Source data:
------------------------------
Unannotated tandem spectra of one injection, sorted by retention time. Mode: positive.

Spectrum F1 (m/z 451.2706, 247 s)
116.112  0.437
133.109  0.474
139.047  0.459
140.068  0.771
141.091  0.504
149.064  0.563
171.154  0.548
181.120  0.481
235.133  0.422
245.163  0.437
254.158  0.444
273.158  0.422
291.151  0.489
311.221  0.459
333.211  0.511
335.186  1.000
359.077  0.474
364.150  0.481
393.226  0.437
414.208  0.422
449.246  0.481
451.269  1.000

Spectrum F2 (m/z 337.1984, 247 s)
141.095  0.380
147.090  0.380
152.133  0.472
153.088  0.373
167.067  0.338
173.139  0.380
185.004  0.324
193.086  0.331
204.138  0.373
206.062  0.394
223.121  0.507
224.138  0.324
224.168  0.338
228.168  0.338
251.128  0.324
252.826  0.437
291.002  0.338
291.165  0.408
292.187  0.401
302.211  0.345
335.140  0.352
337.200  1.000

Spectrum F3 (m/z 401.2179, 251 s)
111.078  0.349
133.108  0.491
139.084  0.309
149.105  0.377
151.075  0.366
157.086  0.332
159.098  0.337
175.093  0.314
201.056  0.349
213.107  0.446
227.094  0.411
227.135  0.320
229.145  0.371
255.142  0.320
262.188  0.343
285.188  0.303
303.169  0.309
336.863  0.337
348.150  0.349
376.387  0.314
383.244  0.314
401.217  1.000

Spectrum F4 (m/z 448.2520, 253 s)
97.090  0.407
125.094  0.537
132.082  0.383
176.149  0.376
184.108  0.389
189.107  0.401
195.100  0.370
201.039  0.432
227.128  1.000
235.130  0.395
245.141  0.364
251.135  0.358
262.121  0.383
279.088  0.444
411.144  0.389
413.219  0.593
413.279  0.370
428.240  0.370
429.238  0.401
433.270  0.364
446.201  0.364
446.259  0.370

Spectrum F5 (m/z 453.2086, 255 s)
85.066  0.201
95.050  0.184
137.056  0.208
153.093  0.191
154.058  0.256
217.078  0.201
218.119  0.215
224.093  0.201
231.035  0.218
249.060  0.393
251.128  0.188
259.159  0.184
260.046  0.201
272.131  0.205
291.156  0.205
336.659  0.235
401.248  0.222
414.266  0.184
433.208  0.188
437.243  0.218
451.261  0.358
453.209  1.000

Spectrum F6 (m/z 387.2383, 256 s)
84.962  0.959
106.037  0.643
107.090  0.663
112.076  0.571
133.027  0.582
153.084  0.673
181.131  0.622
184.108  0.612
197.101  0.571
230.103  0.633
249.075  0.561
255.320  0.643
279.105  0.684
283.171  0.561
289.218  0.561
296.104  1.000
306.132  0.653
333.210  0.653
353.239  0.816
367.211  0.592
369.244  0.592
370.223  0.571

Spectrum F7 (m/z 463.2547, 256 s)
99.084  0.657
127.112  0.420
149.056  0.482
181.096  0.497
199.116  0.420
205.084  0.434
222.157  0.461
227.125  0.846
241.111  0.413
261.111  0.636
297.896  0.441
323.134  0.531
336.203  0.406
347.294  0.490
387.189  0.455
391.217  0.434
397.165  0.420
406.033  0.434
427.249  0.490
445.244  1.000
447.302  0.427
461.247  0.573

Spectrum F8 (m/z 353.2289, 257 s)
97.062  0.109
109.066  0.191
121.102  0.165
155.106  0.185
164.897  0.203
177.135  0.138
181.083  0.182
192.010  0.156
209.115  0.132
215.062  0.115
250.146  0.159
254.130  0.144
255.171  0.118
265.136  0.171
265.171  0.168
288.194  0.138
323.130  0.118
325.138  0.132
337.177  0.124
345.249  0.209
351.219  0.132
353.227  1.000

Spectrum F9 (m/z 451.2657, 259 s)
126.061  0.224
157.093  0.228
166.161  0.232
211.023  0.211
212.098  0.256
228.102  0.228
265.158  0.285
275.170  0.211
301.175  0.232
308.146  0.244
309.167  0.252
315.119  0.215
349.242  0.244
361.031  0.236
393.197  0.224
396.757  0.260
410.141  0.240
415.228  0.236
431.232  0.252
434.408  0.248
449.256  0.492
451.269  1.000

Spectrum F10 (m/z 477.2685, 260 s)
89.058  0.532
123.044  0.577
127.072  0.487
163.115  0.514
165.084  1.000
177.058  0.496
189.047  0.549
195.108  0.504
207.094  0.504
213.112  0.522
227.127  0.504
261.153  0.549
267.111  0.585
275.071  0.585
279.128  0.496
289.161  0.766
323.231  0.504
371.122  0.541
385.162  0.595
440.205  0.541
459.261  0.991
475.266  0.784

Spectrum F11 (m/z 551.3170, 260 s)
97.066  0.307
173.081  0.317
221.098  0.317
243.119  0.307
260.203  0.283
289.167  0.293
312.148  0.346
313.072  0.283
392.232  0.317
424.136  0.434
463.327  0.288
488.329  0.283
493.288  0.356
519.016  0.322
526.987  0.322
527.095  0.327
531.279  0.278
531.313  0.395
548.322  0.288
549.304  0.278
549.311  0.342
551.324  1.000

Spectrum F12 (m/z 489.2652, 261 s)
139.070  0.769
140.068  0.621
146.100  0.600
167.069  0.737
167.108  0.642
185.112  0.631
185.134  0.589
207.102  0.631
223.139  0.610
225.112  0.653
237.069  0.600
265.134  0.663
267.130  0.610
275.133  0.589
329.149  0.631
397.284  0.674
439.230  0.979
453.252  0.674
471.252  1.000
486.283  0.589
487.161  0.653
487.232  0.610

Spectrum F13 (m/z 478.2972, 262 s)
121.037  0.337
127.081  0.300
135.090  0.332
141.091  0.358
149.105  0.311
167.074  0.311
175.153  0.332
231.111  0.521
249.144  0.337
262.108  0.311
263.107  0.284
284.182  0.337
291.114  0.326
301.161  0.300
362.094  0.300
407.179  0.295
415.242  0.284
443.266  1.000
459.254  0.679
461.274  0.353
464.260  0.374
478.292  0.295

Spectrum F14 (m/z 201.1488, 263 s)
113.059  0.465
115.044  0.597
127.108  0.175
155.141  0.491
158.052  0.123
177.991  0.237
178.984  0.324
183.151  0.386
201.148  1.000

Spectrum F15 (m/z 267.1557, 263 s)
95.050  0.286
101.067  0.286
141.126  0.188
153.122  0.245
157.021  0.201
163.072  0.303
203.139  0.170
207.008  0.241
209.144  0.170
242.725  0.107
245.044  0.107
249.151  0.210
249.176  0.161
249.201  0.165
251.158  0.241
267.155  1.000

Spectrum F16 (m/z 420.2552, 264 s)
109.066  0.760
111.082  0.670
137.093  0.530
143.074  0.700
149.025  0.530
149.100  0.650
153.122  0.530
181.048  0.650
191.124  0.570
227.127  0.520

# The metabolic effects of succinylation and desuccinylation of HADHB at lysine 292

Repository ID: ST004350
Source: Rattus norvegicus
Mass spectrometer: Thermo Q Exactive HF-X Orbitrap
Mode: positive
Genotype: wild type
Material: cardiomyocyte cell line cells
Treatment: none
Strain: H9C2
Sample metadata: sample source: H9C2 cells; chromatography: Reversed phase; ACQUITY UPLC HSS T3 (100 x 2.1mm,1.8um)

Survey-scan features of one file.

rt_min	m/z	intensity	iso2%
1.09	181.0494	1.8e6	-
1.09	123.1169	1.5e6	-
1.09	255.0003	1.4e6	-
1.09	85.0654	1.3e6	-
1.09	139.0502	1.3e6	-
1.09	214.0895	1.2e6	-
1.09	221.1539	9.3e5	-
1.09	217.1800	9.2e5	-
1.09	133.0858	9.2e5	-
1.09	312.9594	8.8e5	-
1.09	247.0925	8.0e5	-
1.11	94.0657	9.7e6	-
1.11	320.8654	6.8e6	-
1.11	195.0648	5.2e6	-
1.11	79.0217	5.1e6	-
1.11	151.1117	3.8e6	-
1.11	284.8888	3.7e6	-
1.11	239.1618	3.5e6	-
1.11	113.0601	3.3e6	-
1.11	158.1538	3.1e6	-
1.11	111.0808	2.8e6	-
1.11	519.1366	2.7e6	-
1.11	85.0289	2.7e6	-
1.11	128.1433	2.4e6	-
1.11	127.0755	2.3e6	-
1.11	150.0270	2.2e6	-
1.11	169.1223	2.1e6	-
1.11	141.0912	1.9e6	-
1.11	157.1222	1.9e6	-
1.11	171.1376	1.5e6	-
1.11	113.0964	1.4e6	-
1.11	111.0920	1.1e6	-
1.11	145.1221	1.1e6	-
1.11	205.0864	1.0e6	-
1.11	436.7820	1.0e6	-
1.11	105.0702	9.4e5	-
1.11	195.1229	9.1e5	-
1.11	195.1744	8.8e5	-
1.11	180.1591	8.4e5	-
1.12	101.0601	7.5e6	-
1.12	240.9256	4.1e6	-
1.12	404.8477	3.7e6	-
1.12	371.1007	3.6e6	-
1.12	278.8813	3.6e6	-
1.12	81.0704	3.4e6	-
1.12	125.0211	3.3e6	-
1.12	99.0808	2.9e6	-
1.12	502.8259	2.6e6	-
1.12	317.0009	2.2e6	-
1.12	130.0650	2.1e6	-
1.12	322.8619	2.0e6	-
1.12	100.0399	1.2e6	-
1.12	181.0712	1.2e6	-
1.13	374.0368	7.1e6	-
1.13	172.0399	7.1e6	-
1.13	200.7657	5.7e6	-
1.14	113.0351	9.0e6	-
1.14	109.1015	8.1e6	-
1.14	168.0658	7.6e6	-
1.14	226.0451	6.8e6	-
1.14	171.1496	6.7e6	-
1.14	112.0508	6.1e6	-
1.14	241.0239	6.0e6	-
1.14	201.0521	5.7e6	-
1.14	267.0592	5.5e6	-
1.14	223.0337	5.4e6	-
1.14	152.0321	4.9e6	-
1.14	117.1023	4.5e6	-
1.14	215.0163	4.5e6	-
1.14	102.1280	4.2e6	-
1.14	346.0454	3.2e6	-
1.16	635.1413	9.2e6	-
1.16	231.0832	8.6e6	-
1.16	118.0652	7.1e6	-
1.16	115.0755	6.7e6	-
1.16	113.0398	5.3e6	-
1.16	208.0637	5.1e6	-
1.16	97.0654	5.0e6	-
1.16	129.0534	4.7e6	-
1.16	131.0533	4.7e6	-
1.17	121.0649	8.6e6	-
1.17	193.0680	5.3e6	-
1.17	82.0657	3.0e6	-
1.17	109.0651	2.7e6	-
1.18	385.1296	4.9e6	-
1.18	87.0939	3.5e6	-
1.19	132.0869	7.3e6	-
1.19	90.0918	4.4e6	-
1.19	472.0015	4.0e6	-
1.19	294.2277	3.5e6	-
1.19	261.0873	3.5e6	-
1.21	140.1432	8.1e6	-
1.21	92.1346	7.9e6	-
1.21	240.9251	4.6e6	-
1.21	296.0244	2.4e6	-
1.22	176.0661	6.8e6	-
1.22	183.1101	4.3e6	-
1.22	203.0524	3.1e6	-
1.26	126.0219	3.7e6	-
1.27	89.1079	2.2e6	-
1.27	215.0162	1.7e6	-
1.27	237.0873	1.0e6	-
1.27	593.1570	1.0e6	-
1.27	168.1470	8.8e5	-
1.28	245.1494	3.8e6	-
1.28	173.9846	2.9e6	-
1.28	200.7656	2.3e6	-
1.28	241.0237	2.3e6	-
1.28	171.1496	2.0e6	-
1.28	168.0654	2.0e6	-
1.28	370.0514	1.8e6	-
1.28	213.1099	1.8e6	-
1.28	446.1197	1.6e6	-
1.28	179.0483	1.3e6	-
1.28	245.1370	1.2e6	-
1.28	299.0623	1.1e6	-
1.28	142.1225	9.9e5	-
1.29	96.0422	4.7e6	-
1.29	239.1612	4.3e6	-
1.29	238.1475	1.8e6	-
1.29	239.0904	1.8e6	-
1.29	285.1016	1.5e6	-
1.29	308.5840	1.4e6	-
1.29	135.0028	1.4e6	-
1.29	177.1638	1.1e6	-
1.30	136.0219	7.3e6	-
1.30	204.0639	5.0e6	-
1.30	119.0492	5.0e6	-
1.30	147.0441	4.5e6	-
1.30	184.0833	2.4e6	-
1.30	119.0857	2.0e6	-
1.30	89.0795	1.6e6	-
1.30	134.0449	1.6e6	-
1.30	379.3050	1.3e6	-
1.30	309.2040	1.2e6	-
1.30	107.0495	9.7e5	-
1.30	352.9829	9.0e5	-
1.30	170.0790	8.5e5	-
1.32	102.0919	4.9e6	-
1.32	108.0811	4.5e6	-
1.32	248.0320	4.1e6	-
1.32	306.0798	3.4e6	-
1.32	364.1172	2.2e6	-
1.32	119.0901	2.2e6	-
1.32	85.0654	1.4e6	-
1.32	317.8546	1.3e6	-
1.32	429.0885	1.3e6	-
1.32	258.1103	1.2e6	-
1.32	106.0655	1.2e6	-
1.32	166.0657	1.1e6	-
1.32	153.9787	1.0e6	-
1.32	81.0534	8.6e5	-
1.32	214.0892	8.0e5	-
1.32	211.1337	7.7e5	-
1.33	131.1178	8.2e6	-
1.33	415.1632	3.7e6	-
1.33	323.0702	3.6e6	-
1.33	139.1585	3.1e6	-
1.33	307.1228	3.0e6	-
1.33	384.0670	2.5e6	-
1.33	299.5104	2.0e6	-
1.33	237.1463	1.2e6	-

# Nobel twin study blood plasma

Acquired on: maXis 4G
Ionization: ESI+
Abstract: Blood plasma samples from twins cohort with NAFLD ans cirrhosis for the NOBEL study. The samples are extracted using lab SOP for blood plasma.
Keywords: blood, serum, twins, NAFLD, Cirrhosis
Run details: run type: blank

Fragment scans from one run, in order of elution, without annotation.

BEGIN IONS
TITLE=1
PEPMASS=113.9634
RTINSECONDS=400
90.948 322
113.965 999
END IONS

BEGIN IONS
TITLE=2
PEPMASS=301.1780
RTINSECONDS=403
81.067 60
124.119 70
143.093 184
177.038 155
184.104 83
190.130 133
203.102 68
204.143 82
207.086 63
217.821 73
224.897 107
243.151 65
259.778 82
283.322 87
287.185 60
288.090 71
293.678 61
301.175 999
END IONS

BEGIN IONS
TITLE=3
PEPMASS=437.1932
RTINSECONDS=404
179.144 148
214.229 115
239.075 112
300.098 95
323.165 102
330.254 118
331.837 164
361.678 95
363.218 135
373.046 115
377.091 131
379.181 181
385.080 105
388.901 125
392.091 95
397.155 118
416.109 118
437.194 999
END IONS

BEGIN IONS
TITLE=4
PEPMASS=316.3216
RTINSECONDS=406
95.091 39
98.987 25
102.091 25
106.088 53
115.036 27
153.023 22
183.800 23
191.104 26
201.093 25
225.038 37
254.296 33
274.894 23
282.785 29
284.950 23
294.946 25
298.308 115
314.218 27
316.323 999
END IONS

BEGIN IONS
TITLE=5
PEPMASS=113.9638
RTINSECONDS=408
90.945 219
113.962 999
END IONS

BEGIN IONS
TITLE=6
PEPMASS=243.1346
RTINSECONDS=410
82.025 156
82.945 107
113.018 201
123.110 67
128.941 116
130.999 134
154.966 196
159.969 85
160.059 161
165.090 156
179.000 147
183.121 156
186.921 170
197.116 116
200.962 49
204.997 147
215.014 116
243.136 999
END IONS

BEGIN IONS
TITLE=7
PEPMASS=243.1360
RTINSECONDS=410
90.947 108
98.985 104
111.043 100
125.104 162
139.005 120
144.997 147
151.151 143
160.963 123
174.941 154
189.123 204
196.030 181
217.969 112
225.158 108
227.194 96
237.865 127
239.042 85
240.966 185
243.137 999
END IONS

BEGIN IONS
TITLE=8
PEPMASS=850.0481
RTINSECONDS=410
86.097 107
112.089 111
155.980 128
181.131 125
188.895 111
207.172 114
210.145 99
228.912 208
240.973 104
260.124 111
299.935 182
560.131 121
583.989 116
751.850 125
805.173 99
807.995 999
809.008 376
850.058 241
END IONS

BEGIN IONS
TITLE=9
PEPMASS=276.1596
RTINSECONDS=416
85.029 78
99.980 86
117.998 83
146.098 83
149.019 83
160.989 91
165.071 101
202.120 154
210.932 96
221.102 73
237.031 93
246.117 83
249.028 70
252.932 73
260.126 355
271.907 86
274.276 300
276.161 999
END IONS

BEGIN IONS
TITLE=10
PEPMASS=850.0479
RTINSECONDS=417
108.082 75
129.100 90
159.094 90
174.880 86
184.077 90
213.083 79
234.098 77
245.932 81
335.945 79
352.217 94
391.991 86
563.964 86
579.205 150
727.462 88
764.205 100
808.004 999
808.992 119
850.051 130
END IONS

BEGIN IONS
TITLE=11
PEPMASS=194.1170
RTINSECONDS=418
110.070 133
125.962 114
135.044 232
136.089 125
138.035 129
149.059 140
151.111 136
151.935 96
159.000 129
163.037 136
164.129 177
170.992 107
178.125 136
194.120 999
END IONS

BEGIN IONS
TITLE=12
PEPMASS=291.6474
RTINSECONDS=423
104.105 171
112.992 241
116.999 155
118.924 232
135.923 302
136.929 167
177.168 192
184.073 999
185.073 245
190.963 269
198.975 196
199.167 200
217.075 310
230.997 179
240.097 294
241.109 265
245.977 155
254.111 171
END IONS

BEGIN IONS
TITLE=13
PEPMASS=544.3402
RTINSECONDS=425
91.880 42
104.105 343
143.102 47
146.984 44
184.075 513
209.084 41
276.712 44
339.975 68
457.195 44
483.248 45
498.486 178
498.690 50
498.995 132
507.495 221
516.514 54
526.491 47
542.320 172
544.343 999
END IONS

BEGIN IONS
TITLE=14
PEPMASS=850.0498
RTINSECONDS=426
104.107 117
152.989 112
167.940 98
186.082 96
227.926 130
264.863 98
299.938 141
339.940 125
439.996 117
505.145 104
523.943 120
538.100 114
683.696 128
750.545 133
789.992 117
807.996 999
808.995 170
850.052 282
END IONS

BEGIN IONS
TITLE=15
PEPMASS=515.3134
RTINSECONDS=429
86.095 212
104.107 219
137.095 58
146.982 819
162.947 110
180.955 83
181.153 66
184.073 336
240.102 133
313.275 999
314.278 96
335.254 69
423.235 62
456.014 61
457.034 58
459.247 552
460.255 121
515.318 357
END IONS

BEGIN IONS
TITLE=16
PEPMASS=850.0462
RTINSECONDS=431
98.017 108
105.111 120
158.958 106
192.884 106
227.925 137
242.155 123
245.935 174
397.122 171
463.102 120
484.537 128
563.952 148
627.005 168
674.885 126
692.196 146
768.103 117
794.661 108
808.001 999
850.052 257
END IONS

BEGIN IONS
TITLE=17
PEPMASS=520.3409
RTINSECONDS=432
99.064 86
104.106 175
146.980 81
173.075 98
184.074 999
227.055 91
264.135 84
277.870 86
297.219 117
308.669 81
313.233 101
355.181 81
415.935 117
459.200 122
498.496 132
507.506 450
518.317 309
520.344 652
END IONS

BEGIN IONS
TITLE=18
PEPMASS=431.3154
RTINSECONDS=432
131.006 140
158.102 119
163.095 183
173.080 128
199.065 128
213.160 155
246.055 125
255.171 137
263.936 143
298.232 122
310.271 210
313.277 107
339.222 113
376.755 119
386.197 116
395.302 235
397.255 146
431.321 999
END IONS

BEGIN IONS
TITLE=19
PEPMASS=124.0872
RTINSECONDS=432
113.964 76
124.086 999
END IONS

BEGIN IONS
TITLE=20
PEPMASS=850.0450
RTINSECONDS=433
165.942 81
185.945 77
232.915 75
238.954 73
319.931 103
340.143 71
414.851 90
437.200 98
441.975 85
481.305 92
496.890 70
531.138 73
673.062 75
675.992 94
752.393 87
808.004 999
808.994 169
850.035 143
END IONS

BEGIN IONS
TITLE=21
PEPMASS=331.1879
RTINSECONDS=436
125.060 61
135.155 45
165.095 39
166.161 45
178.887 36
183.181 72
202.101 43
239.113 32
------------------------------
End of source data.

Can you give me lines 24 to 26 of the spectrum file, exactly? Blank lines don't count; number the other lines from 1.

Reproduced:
451.269  1.000

Spectrum F2 (m/z 337.1984, 247 s)
141.095  0.380